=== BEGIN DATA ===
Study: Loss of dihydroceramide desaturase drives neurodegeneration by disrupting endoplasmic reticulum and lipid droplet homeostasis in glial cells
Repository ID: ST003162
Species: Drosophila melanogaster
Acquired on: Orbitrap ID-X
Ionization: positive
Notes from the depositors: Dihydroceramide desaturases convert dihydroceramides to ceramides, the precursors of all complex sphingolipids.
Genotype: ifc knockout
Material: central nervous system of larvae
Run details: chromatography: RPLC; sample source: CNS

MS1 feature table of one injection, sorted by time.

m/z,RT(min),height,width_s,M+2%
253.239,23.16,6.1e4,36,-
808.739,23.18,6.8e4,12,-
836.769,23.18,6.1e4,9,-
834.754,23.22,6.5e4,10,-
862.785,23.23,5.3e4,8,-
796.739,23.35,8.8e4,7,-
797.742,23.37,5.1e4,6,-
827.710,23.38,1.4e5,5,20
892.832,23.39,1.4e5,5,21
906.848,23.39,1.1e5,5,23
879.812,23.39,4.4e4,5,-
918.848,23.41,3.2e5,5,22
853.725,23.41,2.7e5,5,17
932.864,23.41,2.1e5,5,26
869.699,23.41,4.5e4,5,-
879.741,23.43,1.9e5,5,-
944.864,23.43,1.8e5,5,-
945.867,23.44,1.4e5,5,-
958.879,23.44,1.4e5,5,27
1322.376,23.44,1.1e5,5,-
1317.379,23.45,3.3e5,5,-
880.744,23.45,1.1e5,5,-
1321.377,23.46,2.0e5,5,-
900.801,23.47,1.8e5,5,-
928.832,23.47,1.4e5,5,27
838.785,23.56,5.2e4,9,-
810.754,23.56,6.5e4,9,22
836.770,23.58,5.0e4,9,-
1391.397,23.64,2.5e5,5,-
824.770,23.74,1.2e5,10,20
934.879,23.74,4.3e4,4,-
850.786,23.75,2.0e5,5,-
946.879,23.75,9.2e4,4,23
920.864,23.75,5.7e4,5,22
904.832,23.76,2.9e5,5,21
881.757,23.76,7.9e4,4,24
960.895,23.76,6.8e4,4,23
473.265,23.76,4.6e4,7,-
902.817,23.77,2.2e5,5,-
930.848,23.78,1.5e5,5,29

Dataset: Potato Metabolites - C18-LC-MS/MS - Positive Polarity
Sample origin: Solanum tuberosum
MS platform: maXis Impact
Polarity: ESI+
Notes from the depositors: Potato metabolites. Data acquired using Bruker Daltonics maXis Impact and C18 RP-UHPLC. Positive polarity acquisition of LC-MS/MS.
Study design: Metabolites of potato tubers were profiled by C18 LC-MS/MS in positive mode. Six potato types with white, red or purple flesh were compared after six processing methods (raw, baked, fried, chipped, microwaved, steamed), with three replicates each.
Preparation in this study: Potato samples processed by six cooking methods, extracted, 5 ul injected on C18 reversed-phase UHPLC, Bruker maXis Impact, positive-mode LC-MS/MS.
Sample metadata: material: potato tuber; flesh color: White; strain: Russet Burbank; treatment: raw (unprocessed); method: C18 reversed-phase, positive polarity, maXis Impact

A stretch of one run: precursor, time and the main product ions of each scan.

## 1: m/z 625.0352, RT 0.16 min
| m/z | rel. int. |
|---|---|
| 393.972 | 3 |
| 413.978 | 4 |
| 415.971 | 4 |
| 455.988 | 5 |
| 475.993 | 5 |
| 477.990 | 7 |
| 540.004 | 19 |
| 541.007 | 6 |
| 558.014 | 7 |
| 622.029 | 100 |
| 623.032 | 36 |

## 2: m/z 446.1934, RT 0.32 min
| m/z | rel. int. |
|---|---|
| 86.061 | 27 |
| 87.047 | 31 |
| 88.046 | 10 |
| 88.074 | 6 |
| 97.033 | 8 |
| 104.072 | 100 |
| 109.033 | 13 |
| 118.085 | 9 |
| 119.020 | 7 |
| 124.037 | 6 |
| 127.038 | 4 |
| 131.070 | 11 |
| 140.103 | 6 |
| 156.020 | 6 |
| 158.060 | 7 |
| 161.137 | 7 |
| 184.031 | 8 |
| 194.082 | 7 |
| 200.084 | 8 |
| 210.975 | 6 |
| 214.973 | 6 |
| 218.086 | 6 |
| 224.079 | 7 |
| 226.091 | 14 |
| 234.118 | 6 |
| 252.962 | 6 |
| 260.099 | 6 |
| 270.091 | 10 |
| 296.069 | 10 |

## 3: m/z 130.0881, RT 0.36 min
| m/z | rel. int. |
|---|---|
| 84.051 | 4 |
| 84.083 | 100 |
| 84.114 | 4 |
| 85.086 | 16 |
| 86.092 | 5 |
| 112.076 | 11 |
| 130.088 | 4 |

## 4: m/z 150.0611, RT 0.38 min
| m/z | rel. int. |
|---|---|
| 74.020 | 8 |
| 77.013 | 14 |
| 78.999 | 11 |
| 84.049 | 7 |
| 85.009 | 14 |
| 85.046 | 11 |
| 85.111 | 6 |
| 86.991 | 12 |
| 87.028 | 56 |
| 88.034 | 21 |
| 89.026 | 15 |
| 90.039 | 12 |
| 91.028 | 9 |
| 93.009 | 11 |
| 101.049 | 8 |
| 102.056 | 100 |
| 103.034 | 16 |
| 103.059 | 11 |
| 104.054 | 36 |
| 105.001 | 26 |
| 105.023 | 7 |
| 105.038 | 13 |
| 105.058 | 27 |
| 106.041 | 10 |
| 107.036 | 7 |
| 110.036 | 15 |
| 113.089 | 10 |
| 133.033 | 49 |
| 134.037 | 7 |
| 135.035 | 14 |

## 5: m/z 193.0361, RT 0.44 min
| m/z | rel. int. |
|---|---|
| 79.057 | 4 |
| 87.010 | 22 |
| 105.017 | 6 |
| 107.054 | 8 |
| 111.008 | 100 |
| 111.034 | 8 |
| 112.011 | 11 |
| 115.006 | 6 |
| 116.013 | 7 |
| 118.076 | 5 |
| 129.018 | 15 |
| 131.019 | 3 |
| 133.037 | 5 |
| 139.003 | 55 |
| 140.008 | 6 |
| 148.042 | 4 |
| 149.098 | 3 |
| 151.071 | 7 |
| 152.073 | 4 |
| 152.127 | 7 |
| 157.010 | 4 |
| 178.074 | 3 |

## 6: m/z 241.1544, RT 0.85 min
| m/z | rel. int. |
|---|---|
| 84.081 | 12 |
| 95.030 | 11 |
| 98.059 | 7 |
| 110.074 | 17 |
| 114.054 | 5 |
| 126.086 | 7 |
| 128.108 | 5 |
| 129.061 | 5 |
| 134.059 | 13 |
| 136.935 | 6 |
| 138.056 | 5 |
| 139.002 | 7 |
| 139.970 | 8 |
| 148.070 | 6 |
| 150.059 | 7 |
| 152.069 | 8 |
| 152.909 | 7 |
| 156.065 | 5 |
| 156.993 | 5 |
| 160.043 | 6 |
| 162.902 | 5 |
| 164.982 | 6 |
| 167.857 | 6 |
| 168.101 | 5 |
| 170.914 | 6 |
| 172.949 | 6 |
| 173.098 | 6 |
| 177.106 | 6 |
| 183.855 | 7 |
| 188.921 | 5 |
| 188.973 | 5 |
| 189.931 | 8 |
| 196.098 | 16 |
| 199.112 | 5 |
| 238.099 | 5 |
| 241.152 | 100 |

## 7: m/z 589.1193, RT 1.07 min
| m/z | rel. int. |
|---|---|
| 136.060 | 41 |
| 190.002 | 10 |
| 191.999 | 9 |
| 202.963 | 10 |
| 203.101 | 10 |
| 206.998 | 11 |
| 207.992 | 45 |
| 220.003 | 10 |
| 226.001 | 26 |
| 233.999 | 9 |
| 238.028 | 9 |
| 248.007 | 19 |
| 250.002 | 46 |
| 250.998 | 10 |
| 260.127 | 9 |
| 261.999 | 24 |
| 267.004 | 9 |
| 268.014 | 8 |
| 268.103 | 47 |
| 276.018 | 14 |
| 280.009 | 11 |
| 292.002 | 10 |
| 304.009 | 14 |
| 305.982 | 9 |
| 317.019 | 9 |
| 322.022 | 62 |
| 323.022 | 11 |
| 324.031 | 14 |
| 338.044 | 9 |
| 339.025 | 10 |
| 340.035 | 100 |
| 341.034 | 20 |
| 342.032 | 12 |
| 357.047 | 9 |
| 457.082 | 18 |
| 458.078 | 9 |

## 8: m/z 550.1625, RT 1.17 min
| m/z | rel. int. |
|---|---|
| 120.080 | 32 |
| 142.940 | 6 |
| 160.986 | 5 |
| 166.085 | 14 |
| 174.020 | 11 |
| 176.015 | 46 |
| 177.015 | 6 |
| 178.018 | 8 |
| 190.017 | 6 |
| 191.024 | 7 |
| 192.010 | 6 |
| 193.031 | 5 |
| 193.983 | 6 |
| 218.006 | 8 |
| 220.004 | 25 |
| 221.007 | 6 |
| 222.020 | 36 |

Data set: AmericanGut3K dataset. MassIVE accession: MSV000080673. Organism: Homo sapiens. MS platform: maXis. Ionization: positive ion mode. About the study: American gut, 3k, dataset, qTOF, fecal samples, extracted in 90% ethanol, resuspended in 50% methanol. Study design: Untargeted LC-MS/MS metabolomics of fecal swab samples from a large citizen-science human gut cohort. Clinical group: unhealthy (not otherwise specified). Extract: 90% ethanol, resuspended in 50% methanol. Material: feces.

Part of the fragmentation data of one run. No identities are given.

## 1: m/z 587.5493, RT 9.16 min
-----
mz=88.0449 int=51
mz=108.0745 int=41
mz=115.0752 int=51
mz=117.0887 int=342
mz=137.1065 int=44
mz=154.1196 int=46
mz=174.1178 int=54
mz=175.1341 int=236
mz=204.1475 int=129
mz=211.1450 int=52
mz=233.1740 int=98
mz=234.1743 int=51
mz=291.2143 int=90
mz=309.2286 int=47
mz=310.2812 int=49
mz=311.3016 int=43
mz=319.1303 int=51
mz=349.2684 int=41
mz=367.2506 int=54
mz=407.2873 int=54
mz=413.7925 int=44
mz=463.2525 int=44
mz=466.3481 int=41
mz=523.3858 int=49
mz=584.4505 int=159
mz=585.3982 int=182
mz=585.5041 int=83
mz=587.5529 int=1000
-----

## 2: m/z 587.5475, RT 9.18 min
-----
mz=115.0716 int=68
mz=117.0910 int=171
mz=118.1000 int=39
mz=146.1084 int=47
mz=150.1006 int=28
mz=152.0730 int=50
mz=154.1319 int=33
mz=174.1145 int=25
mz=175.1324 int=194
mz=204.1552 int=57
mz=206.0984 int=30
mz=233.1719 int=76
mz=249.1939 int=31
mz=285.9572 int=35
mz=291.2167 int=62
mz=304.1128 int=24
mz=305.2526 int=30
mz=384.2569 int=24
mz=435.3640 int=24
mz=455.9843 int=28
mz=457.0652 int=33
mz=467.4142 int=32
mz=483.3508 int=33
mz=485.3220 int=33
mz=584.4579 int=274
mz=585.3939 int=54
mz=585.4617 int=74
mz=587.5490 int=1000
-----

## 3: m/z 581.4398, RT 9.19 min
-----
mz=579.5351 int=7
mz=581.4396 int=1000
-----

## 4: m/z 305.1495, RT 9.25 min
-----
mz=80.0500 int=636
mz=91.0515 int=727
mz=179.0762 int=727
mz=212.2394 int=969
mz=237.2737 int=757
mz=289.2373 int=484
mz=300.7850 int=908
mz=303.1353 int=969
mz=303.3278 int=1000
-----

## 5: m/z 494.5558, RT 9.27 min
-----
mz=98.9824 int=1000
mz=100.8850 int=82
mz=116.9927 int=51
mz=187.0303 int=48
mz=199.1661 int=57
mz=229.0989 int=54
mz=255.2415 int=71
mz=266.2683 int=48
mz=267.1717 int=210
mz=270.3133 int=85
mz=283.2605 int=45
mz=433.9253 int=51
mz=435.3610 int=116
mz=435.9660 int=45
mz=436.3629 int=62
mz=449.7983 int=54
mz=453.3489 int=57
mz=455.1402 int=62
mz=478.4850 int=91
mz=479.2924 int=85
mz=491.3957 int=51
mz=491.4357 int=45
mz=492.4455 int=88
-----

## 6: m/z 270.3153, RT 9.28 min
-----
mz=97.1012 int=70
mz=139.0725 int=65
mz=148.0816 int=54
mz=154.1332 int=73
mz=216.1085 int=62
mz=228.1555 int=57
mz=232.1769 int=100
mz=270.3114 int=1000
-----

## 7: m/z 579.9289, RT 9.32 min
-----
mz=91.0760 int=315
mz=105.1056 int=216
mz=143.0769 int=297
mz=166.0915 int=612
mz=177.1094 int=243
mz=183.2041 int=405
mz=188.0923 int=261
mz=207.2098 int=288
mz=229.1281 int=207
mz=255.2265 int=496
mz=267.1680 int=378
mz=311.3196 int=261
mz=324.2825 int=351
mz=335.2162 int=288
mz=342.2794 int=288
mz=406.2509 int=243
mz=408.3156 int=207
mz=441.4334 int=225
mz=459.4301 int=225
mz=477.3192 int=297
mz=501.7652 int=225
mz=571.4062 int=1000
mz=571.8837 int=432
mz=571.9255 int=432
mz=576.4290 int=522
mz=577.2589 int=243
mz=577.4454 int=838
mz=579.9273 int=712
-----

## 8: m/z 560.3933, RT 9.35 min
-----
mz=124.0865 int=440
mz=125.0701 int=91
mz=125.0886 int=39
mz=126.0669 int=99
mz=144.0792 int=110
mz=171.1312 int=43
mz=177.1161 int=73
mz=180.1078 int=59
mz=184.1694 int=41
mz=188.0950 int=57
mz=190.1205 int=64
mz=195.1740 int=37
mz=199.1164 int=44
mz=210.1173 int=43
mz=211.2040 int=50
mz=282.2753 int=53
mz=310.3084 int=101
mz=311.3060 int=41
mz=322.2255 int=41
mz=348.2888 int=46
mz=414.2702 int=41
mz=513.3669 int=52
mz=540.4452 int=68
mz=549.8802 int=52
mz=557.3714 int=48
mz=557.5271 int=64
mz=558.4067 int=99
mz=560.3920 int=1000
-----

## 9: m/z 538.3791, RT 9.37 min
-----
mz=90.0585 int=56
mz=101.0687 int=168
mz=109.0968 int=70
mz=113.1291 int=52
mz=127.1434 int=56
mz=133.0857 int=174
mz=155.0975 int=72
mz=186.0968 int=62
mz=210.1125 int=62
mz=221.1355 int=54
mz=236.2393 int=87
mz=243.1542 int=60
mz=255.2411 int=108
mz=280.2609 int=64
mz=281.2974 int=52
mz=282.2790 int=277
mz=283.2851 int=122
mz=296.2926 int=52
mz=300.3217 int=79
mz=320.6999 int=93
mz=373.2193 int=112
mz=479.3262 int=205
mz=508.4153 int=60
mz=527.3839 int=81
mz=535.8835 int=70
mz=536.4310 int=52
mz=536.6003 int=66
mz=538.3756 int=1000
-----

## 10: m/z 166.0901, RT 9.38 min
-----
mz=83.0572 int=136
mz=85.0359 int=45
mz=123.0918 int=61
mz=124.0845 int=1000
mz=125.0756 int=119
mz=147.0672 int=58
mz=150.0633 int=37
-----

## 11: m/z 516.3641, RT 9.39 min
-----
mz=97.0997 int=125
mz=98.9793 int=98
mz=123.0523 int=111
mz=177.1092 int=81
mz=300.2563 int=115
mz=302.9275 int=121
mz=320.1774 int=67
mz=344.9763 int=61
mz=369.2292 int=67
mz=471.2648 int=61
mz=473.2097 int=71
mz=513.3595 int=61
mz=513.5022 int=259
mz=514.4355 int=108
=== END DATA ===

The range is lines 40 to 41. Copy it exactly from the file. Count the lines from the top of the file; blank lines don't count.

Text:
1391.397,23.64,2.5e5,5,-
824.770,23.74,1.2e5,10,20